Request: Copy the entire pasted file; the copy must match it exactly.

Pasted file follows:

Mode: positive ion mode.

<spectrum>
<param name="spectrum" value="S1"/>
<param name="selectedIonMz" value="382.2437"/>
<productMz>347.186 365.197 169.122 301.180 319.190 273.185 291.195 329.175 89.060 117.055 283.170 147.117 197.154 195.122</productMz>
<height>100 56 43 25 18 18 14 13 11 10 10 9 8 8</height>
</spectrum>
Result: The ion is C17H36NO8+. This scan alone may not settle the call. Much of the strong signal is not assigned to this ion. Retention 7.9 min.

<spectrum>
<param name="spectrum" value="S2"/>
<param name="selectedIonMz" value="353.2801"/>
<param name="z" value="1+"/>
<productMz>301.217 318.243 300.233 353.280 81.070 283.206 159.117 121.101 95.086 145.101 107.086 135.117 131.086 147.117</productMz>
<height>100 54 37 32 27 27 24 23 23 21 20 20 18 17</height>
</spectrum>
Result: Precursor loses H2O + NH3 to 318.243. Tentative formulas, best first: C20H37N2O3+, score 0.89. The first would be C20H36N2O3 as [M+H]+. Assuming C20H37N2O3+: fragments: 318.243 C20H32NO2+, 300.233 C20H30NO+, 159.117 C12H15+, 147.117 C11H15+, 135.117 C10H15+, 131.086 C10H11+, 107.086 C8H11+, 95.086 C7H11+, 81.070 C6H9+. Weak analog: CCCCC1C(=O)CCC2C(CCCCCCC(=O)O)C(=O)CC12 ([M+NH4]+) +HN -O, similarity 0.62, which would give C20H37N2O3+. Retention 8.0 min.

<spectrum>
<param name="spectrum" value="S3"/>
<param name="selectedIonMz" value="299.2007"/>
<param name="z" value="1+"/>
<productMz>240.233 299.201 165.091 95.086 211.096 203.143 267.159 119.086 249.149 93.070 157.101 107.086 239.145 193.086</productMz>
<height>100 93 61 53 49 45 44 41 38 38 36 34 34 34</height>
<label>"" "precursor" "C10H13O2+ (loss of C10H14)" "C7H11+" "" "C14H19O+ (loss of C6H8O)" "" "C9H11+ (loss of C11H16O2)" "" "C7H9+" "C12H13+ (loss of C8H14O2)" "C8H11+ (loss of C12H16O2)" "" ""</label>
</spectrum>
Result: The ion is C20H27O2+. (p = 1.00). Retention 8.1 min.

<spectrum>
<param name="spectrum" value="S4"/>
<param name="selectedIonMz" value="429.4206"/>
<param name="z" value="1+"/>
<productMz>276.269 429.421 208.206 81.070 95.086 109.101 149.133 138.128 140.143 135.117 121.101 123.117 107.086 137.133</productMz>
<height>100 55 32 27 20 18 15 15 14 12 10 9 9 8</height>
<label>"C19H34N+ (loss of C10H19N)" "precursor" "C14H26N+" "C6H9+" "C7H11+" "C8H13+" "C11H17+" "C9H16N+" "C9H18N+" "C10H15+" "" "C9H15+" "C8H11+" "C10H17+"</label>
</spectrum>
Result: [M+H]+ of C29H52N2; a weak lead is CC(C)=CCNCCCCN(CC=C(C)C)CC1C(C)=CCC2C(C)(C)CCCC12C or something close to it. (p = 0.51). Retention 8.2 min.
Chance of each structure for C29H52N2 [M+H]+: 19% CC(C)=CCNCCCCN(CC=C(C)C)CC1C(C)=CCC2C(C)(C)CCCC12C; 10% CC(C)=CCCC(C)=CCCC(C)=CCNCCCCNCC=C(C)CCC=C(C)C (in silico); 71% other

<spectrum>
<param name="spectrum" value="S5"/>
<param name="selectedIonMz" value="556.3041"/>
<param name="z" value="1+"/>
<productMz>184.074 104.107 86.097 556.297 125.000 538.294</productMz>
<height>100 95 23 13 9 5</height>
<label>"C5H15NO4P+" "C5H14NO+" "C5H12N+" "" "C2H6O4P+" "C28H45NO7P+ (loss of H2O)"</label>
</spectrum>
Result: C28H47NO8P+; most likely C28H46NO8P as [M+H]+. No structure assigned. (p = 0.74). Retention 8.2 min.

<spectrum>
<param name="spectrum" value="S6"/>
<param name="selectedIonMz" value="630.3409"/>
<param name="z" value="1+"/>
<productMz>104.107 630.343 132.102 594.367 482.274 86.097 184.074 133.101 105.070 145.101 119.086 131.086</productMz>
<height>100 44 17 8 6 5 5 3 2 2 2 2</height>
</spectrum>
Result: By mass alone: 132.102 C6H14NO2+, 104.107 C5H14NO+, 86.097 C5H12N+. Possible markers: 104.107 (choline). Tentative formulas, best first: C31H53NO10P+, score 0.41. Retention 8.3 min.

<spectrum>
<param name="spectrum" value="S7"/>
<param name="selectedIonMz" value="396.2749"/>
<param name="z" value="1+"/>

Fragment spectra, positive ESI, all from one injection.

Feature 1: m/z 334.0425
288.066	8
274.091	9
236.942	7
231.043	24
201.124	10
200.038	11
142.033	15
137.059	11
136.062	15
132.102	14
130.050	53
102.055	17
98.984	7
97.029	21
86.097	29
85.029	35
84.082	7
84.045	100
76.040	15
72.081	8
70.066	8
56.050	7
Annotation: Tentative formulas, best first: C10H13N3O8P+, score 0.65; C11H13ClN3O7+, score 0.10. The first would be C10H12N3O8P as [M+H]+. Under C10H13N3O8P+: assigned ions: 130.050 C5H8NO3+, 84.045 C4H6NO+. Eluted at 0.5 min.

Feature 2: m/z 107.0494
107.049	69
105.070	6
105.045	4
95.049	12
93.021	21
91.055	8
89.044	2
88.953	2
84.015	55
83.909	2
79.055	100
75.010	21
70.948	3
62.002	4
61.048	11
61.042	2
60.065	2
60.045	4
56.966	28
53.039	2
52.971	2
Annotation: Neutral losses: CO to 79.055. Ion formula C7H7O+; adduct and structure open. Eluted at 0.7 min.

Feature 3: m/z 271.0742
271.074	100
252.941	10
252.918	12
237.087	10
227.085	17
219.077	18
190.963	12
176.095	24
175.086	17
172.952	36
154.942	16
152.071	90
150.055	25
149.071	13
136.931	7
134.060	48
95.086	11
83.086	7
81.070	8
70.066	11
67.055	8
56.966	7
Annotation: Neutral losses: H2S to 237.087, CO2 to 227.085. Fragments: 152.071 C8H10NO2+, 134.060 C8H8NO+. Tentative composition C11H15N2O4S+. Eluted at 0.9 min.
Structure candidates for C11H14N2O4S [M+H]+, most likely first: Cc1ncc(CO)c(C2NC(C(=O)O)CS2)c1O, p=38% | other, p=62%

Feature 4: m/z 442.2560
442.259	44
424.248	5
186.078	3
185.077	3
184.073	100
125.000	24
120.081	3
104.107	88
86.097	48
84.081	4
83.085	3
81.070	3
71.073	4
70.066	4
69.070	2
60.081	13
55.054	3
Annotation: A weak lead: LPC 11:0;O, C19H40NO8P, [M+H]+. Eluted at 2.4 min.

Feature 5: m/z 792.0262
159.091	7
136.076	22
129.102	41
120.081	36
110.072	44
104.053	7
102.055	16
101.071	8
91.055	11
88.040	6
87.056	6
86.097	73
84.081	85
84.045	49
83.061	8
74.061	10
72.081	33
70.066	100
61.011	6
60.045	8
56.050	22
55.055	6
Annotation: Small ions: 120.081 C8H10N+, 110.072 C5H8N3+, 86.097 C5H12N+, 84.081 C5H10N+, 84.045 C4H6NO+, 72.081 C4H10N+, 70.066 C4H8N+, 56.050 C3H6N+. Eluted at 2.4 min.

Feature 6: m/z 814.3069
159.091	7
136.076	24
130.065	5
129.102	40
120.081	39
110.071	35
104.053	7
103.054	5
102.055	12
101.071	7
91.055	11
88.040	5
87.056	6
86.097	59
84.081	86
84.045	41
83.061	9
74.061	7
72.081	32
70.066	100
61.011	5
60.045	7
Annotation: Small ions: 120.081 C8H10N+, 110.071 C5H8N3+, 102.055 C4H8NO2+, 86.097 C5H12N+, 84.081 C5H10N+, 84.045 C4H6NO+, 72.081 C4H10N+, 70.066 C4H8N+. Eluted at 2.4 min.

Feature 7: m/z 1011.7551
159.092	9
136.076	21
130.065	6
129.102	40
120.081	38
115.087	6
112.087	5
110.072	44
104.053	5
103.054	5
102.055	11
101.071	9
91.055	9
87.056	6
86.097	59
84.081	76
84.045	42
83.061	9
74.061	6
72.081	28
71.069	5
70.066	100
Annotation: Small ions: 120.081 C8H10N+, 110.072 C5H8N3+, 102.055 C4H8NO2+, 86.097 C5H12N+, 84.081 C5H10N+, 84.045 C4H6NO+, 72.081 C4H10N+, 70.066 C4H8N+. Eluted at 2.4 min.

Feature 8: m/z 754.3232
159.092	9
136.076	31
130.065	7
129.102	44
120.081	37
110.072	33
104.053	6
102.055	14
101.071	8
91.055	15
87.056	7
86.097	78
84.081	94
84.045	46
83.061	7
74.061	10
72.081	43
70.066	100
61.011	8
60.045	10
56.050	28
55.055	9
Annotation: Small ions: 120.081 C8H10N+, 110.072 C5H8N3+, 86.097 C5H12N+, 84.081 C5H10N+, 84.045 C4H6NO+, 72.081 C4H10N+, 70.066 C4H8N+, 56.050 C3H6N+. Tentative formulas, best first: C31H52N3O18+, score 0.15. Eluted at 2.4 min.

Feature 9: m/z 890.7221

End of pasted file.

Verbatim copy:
Mode: positive ion mode.

<spectrum>
<param name="spectrum" value="S1"/>
<param name="selectedIonMz" value="382.2437"/>
<productMz>347.186 365.197 169.122 301.180 319.190 273.185 291.195 329.175 89.060 117.055 283.170 147.117 197.154 195.122</productMz>
<height>100 56 43 25 18 18 14 13 11 10 10 9 8 8</height>
</spectrum>
Result: The ion is C17H36NO8+. This scan alone may not settle the call. Much of the strong signal is not assigned to this ion. Retention 7.9 min.

<spectrum>
<param name="spectrum" value="S2"/>
<param name="selectedIonMz" value="353.2801"/>
<param name="z" value="1+"/>
<productMz>301.217 318.243 300.233 353.280 81.070 283.206 159.117 121.101 95.086 145.101 107.086 135.117 131.086 147.117</productMz>
<height>100 54 37 32 27 27 24 23 23 21 20 20 18 17</height>
</spectrum>
Result: Precursor loses H2O + NH3 to 318.243. Tentative formulas, best first: C20H37N2O3+, score 0.89. The first would be C20H36N2O3 as [M+H]+. Assuming C20H37N2O3+: fragments: 318.243 C20H32NO2+, 300.233 C20H30NO+, 159.117 C12H15+, 147.117 C11H15+, 135.117 C10H15+, 131.086 C10H11+, 107.086 C8H11+, 95.086 C7H11+, 81.070 C6H9+. Weak analog: CCCCC1C(=O)CCC2C(CCCCCCC(=O)O)C(=O)CC12 ([M+NH4]+) +HN -O, similarity 0.62, which would give C20H37N2O3+. Retention 8.0 min.

<spectrum>
<param name="spectrum" value="S3"/>
<param name="selectedIonMz" value="299.2007"/>
<param name="z" value="1+"/>
<productMz>240.233 299.201 165.091 95.086 211.096 203.143 267.159 119.086 249.149 93.070 157.101 107.086 239.145 193.086</productMz>
<height>100 93 61 53 49 45 44 41 38 38 36 34 34 34</height>
<label>"" "precursor" "C10H13O2+ (loss of C10H14)" "C7H11+" "" "C14H19O+ (loss of C6H8O)" "" "C9H11+ (loss of C11H16O2)" "" "C7H9+" "C12H13+ (loss of C8H14O2)" "C8H11+ (loss of C12H16O2)" "" ""</label>
</spectrum>
Result: The ion is C20H27O2+. (p = 1.00). Retention 8.1 min.

<spectrum>
<param name="spectrum" value="S4"/>
<param name="selectedIonMz" value="429.4206"/>
<param name="z" value="1+"/>
<productMz>276.269 429.421 208.206 81.070 95.086 109.101 149.133 138.128 140.143 135.117 121.101 123.117 107.086 137.133</productMz>
<height>100 55 32 27 20 18 15 15 14 12 10 9 9 8</height>
<label>"C19H34N+ (loss of C10H19N)" "precursor" "C14H26N+" "C6H9+" "C7H11+" "C8H13+" "C11H17+" "C9H16N+" "C9H18N+" "C10H15+" "" "C9H15+" "C8H11+" "C10H17+"</label>
</spectrum>
Result: [M+H]+ of C29H52N2; a weak lead is CC(C)=CCNCCCCN(CC=C(C)C)CC1C(C)=CCC2C(C)(C)CCCC12C or something close to it. (p = 0.51). Retention 8.2 min.
Chance of each structure for C29H52N2 [M+H]+: 19% CC(C)=CCNCCCCN(CC=C(C)C)CC1C(C)=CCC2C(C)(C)CCCC12C; 10% CC(C)=CCCC(C)=CCCC(C)=CCNCCCCNCC=C(C)CCC=C(C)C (in silico); 71% other

<spectrum>
<param name="spectrum" value="S5"/>
<param name="selectedIonMz" value="556.3041"/>
<param name="z" value="1+"/>
<productMz>184.074 104.107 86.097 556.297 125.000 538.294</productMz>
<height>100 95 23 13 9 5</height>
<label>"C5H15NO4P+" "C5H14NO+" "C5H12N+" "" "C2H6O4P+" "C28H45NO7P+ (loss of H2O)"</label>
</spectrum>
Result: C28H47NO8P+; most likely C28H46NO8P as [M+H]+. No structure assigned. (p = 0.74). Retention 8.2 min.

<spectrum>
<param name="spectrum" value="S6"/>
<param name="selectedIonMz" value="630.3409"/>
<param name="z" value="1+"/>
<productMz>104.107 630.343 132.102 594.367 482.274 86.097 184.074 133.101 105.070 145.101 119.086 131.086</productMz>
<height>100 44 17 8 6 5 5 3 2 2 2 2</height>
</spectrum>
Result: By mass alone: 132.102 C6H14NO2+, 104.107 C5H14NO+, 86.097 C5H12N+. Possible markers: 104.107 (choline). Tentative formulas, best first: C31H53NO10P+, score 0.41. Retention 8.3 min.

<spectrum>
<param name="spectrum" value="S7"/>
<param name="selectedIonMz" value="396.2749"/>
<param name="z" value="1+"/>

Fragment spectra, positive ESI, all from one injection.

Feature 1: m/z 334.0425
288.066	8
274.091	9
236.942	7
231.043	24
201.124	10
200.038	11
142.033	15
137.059	11
136.062	15
132.102	14
130.050	53
102.055	17
98.984	7
97.029	21
86.097	29
85.029	35
84.082	7
84.045	100
76.040	15
72.081	8
70.066	8
56.050	7
Annotation: Tentative formulas, best first: C10H13N3O8P+, score 0.65; C11H13ClN3O7+, score 0.10. The first would be C10H12N3O8P as [M+H]+. Under C10H13N3O8P+: assigned ions: 130.050 C5H8NO3+, 84.045 C4H6NO+. Eluted at 0.5 min.

Feature 2: m/z 107.0494
107.049	69
105.070	6
105.045	4
95.049	12
93.021	21
91.055	8
89.044	2
88.953	2
84.015	55
83.909	2
79.055	100
75.010	21
70.948	3
62.002	4
61.048	11
61.042	2
60.065	2
60.045	4
56.966	28
53.039	2
52.971	2
Annotation: Neutral losses: CO to 79.055. Ion formula C7H7O+; adduct and structure open. Eluted at 0.7 min.

Feature 3: m/z 271.0742
271.074	100
252.941	10
252.918	12
237.087	10
227.085	17
219.077	18
190.963	12
176.095	24
175.086	17
172.952	36
154.942	16
152.071	90
150.055	25
149.071	13
136.931	7
134.060	48
95.086	11
83.086	7
81.070	8
70.066	11
67.055	8
56.966	7
Annotation: Neutral losses: H2S to 237.087, CO2 to 227.085. Fragments: 152.071 C8H10NO2+, 134.060 C8H8NO+. Tentative composition C11H15N2O4S+. Eluted at 0.9 min.
Structure candidates for C11H14N2O4S [M+H]+, most likely first: Cc1ncc(CO)c(C2NC(C(=O)O)CS2)c1O, p=38% | other, p=62%

Feature 4: m/z 442.2560
442.259	44
424.248	5
186.078	3
185.077	3
184.073	100
125.000	24
120.081	3
104.107	88
86.097	48
84.081	4
83.085	3
81.070	3
71.073	4
70.066	4
69.070	2
60.081	13
55.054	3
Annotation: A weak lead: LPC 11:0;O, C19H40NO8P, [M+H]+. Eluted at 2.4 min.

Feature 5: m/z 792.0262
159.091	7
136.076	22
129.102	41
120.081	36
110.072	44
104.053	7
102.055	16
101.071	8
91.055	11
88.040	6
87.056	6
86.097	73
84.081	85
84.045	49
83.061	8
74.061	10
72.081	33
70.066	100
61.011	6
60.045	8
56.050	22
55.055	6
Annotation: Small ions: 120.081 C8H10N+, 110.072 C5H8N3+, 86.097 C5H12N+, 84.081 C5H10N+, 84.045 C4H6NO+, 72.081 C4H10N+, 70.066 C4H8N+, 56.050 C3H6N+. Eluted at 2.4 min.

Feature 6: m/z 814.3069
159.091	7
136.076	24
130.065	5
129.102	40
120.081	39
110.071	35
104.053	7
103.054	5
102.055	12
101.071	7
91.055	11
88.040	5
87.056	6
86.097	59
84.081	86
84.045	41
83.061	9
74.061	7
72.081	32
70.066	100
61.011	5
60.045	7
Annotation: Small ions: 120.081 C8H10N+, 110.071 C5H8N3+, 102.055 C4H8NO2+, 86.097 C5H12N+, 84.081 C5H10N+, 84.045 C4H6NO+, 72.081 C4H10N+, 70.066 C4H8N+. Eluted at 2.4 min.

Feature 7: m/z 1011.7551
159.092	9
136.076	21
130.065	6
129.102	40
120.081	38
115.087	6
112.087	5
110.072	44
104.053	5
103.054	5
102.055	11
101.071	9
91.055	9
87.056	6
86.097	59
84.081	76
84.045	42
83.061	9
74.061	6
72.081	28
71.069	5
70.066	100
Annotation: Small ions: 120.081 C8H10N+, 110.072 C5H8N3+, 102.055 C4H8NO2+, 86.097 C5H12N+, 84.081 C5H10N+, 84.045 C4H6NO+, 72.081 C4H10N+, 70.066 C4H8N+. Eluted at 2.4 min.

Feature 8: m/z 754.3232
159.092	9
136.076	31
130.065	7
129.102	44
120.081	37
110.072	33
104.053	6
102.055	14
101.071	8
91.055	15
87.056	7
86.097	78
84.081	94
84.045	46
83.061	7
74.061	10
72.081	43
70.066	100
61.011	8
60.045	10
56.050	28
55.055	9
Annotation: Small ions: 120.081 C8H10N+, 110.072 C5H8N3+, 86.097 C5H12N+, 84.081 C5H10N+, 84.045 C4H6NO+, 72.081 C4H10N+, 70.066 C4H8N+, 56.050 C3H6N+. Tentative formulas, best first: C31H52N3O18+, score 0.15. Eluted at 2.4 min.

Feature 9: m/z 890.7221